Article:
Mobility of surrogate mothers and persistent neophobia in cynomolgus monkeys (Macaca fascicularis)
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In search of the relevant difference between mother rearing and surrogate rearing with respect to the emergence of neophobic behavior in macaques, we tested the hypothesis that mobility of surrogate mothers prevents the development of neophobic behavior in cynomolgus macaques. The experimental group consisted of ten surrogate-reared subjects which during their first year got rides on surrogate mothers moving through the cage. The control group consisted of nine subjects reared with immobile surrogate mothers. Between the age of 7 and 27 months the reactions to two different novel objects were tested. First exposure to one object occurred at 6 months of age and to the other object at 20 months. The kind of object and the age of first exposure made no difference. Contrary to our expectations mobility of surrogates did not affect the incidence of neophobia: most subjects in both groups persistently avoided the objects. This finding seems to support Hofer's hypothesis that the mother acts as a regulator of the infant's behavior and physiology.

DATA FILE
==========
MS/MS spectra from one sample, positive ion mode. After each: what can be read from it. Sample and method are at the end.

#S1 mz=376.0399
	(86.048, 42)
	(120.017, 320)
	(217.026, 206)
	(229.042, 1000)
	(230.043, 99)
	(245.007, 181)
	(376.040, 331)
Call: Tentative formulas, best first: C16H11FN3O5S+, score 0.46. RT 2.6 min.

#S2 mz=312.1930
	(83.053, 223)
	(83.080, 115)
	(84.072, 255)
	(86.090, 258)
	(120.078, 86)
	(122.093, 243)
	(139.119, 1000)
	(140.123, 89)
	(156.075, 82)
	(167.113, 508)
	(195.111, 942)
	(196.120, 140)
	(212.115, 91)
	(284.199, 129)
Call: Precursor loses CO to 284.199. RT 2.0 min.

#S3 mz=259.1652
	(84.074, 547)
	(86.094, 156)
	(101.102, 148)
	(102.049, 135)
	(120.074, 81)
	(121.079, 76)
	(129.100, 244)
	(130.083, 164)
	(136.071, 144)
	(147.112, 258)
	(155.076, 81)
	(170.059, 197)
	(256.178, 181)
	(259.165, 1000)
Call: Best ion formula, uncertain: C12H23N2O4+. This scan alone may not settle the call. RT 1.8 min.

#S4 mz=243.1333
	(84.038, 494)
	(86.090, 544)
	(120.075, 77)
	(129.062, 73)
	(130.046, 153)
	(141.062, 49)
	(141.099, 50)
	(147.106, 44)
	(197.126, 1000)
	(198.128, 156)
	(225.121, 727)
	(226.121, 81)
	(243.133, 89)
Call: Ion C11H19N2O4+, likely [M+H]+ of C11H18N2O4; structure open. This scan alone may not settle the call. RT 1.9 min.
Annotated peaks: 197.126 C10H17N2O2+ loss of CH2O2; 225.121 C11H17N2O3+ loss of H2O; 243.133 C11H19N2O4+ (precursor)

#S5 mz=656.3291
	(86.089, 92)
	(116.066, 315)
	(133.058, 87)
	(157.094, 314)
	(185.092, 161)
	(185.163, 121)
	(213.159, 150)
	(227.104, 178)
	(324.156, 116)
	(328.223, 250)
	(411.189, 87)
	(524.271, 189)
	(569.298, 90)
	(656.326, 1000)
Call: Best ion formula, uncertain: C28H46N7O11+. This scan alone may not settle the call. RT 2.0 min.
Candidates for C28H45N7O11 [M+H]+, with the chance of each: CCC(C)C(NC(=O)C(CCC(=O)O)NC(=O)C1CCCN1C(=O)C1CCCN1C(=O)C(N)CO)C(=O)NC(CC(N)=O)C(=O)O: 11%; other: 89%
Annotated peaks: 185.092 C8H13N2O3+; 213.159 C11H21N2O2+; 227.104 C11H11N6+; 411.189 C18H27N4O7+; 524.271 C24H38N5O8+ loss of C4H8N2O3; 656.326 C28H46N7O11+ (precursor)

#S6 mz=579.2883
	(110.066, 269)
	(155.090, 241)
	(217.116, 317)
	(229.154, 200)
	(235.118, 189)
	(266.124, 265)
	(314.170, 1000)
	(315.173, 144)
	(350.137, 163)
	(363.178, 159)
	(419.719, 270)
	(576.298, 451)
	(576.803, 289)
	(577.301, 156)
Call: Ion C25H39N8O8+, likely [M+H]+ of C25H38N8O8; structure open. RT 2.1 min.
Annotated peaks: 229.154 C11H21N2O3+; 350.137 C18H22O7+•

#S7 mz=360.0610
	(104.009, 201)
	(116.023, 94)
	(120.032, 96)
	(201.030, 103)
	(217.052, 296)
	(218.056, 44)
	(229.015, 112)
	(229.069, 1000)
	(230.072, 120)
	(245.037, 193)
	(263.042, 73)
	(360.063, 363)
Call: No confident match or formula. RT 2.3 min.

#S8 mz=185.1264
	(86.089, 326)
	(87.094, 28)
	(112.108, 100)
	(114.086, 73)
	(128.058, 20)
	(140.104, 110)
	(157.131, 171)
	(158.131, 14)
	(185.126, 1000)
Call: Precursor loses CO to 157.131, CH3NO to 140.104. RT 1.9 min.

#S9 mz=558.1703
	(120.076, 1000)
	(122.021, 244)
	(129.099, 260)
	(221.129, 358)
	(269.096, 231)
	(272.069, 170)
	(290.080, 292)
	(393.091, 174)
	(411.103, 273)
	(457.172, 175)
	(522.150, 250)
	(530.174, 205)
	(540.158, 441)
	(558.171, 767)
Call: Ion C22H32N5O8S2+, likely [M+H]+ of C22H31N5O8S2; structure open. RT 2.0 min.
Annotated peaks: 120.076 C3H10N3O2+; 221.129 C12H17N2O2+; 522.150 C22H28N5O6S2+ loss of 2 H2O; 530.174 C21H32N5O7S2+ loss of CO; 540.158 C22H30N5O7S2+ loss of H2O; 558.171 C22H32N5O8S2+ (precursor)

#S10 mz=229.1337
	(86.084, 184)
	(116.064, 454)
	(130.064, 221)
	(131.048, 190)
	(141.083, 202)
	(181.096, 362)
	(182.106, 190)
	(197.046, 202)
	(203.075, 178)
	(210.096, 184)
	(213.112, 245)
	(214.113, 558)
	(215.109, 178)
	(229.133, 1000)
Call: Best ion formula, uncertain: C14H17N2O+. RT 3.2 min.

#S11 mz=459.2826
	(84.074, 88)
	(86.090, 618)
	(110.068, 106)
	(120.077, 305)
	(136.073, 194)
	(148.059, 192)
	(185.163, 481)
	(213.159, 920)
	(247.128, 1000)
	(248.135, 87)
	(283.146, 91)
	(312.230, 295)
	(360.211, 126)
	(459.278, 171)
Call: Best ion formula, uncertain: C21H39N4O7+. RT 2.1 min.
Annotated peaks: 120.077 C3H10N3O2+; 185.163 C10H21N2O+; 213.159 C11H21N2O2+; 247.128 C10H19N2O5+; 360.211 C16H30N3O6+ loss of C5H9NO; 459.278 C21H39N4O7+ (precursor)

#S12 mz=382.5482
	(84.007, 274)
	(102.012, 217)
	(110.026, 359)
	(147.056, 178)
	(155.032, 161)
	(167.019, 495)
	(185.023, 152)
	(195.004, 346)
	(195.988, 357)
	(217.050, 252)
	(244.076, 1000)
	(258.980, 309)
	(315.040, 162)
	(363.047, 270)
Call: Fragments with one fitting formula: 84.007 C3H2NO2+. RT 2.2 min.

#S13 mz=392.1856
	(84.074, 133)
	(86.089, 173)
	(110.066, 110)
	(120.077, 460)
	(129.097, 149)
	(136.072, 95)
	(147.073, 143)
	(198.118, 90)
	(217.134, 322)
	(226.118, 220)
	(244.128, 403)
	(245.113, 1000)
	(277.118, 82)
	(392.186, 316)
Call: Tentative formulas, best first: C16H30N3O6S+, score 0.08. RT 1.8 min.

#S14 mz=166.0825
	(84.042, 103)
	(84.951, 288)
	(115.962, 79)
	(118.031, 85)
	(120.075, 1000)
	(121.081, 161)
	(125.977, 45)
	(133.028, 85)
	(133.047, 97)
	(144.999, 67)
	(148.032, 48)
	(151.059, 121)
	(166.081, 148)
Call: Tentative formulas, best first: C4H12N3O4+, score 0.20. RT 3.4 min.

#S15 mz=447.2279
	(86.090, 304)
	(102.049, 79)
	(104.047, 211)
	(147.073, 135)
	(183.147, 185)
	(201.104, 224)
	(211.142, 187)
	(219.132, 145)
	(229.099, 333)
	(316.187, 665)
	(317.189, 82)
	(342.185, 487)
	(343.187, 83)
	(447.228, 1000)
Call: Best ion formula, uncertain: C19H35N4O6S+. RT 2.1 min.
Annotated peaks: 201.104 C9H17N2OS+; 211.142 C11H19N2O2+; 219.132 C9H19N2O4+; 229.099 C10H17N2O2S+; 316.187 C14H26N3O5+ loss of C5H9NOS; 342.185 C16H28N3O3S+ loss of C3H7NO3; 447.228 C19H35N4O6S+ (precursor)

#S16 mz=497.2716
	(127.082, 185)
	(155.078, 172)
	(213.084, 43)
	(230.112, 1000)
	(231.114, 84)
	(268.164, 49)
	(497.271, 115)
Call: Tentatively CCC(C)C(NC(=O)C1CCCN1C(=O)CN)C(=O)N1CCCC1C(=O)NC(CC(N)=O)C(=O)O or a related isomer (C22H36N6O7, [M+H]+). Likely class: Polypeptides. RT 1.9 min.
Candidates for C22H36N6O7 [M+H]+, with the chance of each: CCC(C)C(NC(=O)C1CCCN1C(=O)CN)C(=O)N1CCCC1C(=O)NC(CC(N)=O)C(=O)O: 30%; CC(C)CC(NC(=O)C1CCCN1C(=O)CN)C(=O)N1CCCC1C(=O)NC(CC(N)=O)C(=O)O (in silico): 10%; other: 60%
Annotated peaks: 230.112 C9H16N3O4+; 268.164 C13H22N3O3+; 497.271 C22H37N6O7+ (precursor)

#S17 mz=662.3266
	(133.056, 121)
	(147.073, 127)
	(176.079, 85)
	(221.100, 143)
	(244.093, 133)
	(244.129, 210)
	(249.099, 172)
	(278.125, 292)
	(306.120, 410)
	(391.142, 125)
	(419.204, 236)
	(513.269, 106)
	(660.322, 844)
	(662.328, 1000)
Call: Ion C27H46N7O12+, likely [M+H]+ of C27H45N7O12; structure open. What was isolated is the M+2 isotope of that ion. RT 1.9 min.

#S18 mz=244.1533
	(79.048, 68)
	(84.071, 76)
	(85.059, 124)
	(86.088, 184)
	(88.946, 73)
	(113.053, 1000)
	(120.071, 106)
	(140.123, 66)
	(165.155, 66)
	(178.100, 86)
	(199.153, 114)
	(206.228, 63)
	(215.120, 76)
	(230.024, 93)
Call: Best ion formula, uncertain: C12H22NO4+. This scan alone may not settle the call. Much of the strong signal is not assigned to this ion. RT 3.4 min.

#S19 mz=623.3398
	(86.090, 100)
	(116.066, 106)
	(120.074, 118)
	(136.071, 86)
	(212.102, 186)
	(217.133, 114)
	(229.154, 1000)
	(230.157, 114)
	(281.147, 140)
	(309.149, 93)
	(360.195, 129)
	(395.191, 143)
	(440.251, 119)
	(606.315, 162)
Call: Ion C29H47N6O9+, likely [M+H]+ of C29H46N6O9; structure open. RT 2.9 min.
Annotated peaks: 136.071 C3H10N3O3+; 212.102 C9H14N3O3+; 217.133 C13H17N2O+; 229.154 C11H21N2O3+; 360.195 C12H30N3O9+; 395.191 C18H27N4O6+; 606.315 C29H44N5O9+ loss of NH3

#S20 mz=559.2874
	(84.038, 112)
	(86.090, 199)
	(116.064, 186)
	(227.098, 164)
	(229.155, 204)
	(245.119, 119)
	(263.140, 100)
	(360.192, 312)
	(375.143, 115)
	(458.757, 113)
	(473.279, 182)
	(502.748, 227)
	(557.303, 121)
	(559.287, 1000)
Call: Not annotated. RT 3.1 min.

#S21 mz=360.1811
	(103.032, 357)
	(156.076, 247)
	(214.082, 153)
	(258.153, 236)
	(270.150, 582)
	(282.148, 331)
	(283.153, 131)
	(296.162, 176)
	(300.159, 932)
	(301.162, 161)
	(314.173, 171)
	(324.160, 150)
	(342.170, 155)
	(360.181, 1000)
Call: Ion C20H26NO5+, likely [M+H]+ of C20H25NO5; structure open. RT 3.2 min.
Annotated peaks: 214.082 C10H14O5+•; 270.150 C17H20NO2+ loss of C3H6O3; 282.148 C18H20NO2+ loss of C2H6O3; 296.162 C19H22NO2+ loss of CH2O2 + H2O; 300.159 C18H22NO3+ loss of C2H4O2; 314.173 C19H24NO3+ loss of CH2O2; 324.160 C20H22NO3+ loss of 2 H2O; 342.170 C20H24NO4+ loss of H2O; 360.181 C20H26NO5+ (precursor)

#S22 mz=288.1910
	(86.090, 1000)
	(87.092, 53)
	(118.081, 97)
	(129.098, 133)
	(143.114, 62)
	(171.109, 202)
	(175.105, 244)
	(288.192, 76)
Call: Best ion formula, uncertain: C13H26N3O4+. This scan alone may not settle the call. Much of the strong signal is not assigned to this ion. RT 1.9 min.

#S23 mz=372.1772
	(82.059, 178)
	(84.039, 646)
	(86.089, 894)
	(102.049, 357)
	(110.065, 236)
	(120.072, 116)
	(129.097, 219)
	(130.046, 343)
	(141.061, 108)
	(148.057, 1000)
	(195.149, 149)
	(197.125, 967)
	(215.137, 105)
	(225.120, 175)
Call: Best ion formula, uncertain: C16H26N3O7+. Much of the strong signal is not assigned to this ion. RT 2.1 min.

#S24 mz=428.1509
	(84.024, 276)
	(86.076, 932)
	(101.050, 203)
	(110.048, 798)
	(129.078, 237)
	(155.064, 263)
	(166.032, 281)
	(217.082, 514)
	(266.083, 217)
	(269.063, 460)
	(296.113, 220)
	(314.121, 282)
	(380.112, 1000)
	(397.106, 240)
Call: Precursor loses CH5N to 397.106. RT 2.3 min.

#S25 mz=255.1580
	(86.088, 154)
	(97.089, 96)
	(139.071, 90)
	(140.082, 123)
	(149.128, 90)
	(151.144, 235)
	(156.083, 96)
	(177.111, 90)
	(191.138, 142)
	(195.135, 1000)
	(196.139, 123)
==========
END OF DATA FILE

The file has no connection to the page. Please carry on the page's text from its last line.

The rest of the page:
Key WordsMacaca fascicularis Mobile surrogates Development Neophobia Exploration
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